‘Ghost guns’ would be banned under proposed Denver law

By: - December 17, 2021 4:00 am

A customer at ABQ Guns in Albuquerque, New Mexico. (Sergio Flores/Bloomberg, Getty Images)

Denver City Attorney Kristin Bronson and Mayor Michael Hancock proposed an ordinance last week to ban ghost guns, which are privately-made firearms without serial numbers on them, making the guns untraceable. 

If passed, the bill would ban the possession, carry, use, manufacture and sale of non-serialized guns in Denver, according to the executive summary of the bill.

“We want to get ahead of the curve. Cities across America are seeing a dramatic increase in the number of crimes involving ghost guns, and Denver is not immune,” Bronson said in a statement last week. “A person who would otherwise be banned from purchasing a gun legally — an underage teen, a felon or someone under a red flag order — can currently evade gun laws by purchasing non-serialized parts or ghost gun kits.” 

If you or someone you know is in a crisis, call the National Suicide Prevention Lifeline at 1-800-273-TALK (8255), or contact the Crisis Text Line by texting TALK to 741741. In Colorado, you can contact Colorado Crisis Services at 1-844-493-TALK (8255) or text TALK to 38255.

The proposed legislation comes at a time when gun violence and deaths are reaching never-before-seen levels. There have been over 42,000 gun violence incidents this year, as of Dec. 15, according to the Gun Violence Archive, an independent data collection and research group. There were more than 39,000 incidents of gun violence in 2019 and over 43,000 in 2020.

In March, a 21-year-old gunman shot and killed 10 people at a King Soopers in Boulder. In response, Democratic lawmakers in Colorado introduced legislation aimed at strengthening background checks and creating a state office to focus on gun violence prevention and research.

This year, state Sens. Stephen Fenberg and Dominick Moreno and state Reps. Edie Hooton and Lindsey Daugherty sponsored the Local Regulation Of Firearms bill, which passed in June. This allows local governments in Colorado to enact stricter gun control legislation than the state’s. 

Colorado has been the site of several mass shootings in recent years, including a 2012 shooting at a movie theater in Aurora, where 12 people were killed, and a 2015 shooting at the Colorado Springs Planned Parenthood, where three people were killed. In 1999, two students killed 13 people and injured 24 at Columbine High School.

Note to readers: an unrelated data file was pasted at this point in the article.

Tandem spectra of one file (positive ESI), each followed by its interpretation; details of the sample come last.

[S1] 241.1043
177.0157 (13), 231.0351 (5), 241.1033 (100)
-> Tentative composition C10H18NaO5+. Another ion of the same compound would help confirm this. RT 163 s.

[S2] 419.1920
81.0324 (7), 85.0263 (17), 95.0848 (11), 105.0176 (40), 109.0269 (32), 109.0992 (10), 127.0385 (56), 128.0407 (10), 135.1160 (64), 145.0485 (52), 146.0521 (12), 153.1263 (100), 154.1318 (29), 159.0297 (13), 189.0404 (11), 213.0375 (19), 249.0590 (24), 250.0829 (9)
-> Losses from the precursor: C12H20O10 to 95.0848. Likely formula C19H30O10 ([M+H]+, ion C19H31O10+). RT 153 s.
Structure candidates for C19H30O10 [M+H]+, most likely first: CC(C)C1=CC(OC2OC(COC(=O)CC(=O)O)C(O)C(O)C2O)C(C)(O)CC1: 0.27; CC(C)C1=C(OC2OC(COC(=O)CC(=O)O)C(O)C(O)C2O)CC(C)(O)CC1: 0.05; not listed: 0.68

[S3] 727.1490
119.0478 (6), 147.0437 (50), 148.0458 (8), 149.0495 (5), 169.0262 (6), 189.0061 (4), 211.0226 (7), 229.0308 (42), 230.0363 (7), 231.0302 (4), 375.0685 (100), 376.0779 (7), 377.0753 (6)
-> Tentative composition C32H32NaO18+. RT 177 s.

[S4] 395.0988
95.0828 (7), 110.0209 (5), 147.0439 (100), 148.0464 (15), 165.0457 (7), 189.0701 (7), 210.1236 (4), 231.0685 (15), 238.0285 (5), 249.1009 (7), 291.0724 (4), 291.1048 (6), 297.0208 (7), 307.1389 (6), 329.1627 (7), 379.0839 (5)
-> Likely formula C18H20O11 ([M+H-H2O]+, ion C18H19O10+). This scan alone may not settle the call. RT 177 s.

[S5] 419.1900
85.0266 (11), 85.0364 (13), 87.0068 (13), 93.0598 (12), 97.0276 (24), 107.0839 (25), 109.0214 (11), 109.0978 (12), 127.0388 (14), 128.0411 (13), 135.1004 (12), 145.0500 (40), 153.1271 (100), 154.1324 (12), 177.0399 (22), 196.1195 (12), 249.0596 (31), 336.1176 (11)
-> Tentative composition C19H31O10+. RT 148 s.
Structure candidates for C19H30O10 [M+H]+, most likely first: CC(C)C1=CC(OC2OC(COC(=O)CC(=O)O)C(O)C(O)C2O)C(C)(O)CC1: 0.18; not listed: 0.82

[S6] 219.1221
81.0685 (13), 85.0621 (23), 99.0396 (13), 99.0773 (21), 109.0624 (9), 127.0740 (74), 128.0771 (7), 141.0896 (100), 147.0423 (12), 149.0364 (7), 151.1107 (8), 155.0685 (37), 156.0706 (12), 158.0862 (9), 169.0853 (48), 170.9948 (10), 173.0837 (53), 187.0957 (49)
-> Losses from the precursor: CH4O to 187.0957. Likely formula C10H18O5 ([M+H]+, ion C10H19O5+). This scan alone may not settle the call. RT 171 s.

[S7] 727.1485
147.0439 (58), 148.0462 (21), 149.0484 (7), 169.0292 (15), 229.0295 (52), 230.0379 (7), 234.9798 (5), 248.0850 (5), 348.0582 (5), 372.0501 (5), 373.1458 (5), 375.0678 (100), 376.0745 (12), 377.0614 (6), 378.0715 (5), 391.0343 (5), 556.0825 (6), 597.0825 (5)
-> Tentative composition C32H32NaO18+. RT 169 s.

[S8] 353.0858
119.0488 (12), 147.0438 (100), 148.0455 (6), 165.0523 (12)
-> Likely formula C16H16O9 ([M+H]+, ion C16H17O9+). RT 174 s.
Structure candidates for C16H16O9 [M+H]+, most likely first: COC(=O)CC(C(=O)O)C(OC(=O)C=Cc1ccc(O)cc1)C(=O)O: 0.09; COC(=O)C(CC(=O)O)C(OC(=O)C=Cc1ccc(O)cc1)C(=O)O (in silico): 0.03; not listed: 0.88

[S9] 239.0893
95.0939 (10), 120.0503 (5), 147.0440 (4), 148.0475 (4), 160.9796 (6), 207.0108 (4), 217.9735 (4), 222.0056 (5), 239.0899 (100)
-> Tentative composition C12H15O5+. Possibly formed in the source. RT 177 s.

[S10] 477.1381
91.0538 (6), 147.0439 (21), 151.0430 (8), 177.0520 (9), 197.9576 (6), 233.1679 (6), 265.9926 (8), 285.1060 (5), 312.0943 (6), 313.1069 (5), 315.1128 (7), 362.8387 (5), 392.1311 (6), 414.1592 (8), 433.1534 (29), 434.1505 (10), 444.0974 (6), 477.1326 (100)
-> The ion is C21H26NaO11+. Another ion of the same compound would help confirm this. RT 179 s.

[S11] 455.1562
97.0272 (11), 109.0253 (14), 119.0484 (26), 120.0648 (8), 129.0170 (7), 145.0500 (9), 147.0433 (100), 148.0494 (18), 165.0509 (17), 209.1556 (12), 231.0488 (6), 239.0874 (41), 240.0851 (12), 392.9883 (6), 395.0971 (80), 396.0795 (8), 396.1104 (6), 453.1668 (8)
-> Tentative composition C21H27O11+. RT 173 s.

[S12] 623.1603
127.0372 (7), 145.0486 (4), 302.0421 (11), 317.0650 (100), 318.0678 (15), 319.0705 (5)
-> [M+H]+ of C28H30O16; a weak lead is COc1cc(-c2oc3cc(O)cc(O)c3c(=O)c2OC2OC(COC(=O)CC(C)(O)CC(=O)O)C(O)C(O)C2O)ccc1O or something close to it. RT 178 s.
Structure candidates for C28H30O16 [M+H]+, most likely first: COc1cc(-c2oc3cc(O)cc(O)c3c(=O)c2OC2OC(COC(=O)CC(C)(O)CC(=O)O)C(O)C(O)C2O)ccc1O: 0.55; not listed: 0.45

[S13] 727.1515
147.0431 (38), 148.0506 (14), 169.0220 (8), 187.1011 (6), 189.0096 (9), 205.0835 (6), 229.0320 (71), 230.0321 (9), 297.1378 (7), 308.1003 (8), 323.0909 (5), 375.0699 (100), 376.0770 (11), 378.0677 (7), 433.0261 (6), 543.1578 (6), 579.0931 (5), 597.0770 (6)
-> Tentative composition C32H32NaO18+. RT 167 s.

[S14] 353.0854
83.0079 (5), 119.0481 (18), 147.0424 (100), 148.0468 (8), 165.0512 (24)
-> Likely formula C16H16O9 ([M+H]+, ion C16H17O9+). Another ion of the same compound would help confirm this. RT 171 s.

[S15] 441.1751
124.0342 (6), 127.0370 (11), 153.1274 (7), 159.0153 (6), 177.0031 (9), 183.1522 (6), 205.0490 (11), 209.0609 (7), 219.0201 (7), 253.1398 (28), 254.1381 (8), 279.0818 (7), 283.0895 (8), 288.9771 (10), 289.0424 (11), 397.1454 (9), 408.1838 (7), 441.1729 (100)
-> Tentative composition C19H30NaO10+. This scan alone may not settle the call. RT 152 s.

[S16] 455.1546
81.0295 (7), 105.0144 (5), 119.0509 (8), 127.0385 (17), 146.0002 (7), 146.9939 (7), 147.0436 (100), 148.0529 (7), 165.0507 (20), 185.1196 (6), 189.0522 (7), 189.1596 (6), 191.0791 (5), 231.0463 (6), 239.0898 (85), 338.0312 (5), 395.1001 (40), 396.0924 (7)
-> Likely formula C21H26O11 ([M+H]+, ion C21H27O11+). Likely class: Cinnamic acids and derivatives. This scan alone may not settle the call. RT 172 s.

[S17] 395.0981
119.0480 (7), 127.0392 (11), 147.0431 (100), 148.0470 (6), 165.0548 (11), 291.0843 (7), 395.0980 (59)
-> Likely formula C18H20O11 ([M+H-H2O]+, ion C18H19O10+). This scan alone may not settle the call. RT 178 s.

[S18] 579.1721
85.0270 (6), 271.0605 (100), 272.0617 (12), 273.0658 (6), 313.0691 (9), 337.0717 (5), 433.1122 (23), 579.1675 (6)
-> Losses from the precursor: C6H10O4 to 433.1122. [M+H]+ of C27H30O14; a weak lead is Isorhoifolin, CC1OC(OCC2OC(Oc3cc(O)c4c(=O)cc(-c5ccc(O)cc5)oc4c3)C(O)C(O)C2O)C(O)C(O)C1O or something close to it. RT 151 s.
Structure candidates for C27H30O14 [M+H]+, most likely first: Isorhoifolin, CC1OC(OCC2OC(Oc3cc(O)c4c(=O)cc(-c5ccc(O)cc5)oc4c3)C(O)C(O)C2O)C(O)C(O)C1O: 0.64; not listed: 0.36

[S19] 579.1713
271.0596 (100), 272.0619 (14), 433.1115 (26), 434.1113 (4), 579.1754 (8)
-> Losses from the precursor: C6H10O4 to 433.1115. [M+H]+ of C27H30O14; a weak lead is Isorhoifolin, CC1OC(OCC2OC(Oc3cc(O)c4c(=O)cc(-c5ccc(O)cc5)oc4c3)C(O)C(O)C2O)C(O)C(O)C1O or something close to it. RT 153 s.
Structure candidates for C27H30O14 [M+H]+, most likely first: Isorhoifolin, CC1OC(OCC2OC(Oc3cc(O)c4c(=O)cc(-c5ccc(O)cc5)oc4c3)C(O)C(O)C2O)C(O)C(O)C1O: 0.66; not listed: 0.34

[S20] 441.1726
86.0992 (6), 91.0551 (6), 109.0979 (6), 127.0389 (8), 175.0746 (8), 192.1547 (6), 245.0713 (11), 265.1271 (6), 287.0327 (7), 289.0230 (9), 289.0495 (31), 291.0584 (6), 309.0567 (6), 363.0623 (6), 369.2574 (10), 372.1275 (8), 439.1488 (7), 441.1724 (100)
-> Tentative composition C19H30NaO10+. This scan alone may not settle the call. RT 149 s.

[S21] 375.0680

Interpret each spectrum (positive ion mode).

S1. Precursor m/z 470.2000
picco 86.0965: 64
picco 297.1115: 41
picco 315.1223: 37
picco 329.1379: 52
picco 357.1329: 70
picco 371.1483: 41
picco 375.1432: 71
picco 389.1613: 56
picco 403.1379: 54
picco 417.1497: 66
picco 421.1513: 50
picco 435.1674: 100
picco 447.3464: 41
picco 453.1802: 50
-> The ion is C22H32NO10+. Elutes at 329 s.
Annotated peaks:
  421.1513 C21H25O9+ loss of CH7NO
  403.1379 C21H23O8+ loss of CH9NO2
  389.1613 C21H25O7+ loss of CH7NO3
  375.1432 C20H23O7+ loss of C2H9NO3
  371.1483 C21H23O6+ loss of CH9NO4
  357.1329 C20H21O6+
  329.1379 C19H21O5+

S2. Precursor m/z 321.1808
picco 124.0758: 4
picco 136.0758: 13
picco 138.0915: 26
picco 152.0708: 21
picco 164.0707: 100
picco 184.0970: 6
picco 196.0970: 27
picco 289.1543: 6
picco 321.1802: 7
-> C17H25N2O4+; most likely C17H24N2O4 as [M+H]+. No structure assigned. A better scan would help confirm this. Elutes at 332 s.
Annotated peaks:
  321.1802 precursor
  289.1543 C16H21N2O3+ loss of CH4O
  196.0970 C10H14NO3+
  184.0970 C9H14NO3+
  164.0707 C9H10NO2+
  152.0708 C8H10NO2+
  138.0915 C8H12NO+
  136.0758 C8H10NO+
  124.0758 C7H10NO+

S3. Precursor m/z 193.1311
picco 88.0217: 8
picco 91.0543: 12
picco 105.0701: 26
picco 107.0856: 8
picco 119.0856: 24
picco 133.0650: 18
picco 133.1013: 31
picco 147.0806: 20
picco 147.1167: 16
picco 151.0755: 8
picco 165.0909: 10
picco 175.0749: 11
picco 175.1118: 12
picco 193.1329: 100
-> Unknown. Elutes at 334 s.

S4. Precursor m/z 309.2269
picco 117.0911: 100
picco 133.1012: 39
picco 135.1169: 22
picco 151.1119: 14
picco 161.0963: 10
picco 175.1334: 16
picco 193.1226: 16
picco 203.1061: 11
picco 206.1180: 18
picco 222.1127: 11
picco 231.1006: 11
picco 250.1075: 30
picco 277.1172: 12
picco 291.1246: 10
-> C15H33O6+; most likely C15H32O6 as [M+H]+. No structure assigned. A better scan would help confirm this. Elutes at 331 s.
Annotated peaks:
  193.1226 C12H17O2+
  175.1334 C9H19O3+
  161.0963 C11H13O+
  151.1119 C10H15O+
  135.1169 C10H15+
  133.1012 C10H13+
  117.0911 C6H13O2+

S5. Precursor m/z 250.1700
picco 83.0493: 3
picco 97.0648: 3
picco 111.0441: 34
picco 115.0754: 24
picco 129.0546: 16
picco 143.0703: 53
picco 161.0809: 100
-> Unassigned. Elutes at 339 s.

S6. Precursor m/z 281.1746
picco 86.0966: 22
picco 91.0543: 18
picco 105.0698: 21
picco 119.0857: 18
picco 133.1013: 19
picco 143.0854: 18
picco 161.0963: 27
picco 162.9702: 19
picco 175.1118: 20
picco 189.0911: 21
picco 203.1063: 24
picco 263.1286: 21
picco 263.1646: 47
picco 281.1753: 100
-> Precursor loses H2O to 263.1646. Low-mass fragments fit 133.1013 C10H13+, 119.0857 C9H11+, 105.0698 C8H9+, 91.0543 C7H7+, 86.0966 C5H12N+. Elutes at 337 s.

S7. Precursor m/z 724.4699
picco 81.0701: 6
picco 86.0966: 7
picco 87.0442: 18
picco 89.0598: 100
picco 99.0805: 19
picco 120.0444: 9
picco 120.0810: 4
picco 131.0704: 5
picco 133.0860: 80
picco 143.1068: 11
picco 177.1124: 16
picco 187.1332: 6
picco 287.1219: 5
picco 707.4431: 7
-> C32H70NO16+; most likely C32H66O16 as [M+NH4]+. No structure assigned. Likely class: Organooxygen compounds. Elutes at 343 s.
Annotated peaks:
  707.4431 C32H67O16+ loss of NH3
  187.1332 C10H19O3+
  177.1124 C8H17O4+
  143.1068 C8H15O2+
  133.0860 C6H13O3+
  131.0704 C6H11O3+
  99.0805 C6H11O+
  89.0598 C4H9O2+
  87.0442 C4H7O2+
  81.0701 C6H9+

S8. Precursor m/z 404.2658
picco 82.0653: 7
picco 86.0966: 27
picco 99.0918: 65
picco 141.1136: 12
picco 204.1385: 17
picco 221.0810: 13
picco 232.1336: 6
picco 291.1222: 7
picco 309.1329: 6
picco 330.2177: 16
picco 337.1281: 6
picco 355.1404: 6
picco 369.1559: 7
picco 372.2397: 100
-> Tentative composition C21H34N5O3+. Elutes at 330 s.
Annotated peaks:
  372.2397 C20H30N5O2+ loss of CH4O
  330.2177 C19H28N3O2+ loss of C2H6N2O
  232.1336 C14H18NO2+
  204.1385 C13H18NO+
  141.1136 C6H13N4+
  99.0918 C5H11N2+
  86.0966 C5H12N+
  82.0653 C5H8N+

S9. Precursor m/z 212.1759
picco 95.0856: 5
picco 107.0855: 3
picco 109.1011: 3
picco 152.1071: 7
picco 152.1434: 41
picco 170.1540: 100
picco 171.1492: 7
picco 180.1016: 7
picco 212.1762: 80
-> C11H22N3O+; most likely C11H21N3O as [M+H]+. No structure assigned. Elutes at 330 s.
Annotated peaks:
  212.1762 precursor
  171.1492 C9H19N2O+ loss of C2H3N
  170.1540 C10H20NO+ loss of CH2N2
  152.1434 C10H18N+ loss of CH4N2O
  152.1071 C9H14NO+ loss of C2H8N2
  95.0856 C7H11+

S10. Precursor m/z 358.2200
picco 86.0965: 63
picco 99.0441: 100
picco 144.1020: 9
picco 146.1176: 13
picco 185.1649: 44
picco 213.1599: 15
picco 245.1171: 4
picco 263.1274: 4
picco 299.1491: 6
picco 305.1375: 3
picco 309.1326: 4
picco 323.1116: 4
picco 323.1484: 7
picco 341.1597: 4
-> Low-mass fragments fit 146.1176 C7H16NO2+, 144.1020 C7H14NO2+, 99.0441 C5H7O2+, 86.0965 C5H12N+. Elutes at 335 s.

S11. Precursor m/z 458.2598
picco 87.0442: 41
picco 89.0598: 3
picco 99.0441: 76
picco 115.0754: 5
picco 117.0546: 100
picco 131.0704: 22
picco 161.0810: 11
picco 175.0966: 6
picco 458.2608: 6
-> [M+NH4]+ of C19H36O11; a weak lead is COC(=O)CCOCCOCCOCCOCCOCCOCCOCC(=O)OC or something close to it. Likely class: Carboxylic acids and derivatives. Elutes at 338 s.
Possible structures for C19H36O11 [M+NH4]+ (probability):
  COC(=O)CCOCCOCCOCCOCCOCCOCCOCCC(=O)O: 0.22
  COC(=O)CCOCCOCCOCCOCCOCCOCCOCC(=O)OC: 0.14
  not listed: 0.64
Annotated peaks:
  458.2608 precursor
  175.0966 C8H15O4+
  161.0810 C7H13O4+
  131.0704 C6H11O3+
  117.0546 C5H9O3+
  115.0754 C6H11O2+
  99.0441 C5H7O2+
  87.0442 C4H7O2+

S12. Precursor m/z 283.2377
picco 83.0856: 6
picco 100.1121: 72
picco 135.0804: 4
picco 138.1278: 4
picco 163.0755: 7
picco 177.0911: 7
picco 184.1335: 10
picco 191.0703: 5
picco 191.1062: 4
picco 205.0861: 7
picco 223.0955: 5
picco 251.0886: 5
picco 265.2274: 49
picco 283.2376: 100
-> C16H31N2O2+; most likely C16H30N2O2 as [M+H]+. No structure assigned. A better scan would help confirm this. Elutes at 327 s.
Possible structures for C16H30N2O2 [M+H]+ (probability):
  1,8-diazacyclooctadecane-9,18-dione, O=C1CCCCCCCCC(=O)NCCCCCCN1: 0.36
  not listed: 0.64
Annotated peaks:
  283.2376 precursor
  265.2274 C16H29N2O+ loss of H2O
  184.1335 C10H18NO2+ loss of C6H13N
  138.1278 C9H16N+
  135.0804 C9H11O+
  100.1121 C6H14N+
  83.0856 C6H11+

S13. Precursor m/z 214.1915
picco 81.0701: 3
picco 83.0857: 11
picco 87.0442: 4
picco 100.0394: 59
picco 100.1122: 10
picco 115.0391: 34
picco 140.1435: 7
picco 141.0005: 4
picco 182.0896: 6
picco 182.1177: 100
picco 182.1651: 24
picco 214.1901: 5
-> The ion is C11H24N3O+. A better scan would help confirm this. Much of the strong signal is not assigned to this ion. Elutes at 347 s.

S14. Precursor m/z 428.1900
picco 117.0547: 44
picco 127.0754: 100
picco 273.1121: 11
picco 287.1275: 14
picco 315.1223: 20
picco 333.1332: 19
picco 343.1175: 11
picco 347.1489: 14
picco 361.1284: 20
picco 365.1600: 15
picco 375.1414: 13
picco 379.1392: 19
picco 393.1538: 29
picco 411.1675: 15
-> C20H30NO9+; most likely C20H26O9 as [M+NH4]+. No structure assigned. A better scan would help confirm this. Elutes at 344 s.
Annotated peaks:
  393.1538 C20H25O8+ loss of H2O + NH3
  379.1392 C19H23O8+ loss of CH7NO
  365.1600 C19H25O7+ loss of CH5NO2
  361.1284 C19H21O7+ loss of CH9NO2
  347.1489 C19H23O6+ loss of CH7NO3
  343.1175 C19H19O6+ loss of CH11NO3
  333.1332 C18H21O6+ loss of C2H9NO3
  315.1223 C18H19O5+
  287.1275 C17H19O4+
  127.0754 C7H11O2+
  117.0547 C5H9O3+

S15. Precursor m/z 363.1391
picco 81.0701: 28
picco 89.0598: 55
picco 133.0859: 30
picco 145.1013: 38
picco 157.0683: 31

Last month, nine high school students in Aurora were shot. 

Community members gather at a memorial near a King Soopers in south Boulder on March 25, 2021. The memorial honors 10 people who were killed during a mass shooting at the site three days earlier. (Carl Payne for Colorado Newsline)

In September, Rep. Jason Crow, of Colorado’s 6th Congressional District, led Colorado lawmakers in a letter pressing the Department of Justice to ensure states comply with background checks that are required for people attempting to purchase firearms out of state. The letter was signed by Democratic Reps. Joe Neguse, of the 2nd Congressional District, Diana DeGette, of the 1st District, and Ed Perlmutter, of the 7th District. 

Last week, Rep. Lauren Boebert, of the 3rd Congressional District, faced criticism after she tweeted a photo of her children holding firearms. She later tweeted that the firearms were Christmas presents. 

“While the Biden Administration moves forward with new ATF regulations at the federal level, it is imperative that we close this loophole at the local level,” Bronson said. 

Over 23,000 ghost guns recovered

President Joe Biden and the Department of Justice are working to reduce the number of ghost guns throughout the country. The department proposed a rule this year to require retailers to run background checks prior to selling kits that contain parts necessary for someone to “readily make a gun at home,” according to a May statement. The proposed rule would also require manufacturers to include a serial number on the firearm frame or receiver in “easy-to-build- firearm kits,” as well as require federally licensed firearms dealers to add a serial number to 3D printed guns, or other firearms they stock that don’t have serial numbers.

Some firearm kits cost around $350, according to research conducted by Everytown for Gun Safety, a nonprofit aimed at reducing gun violence. 

The rule would require gun licensees to mark privately-made firearms that don’t have serial numbers on them, therefore making the guns traceable. Licensees would also be required to retain all forms and documents. 

Over 23,000 ghost guns were recovered by law enforcement from potential crime scenes between 2016 and 2020, according to the Department of Justice statement. 

The proposed Denver law would also reorganize the city’s weapons ordinance to provide a “clearer structure for definitions, unlawful acts, and affirmative defenses,” according to the city attorney statement.

Denver has recovered almost 40 ghost guns at crime scenes throughout the city since November 2019, according to the statement.

The proposed ordinance is expected to appear the full city council on Dec. 20.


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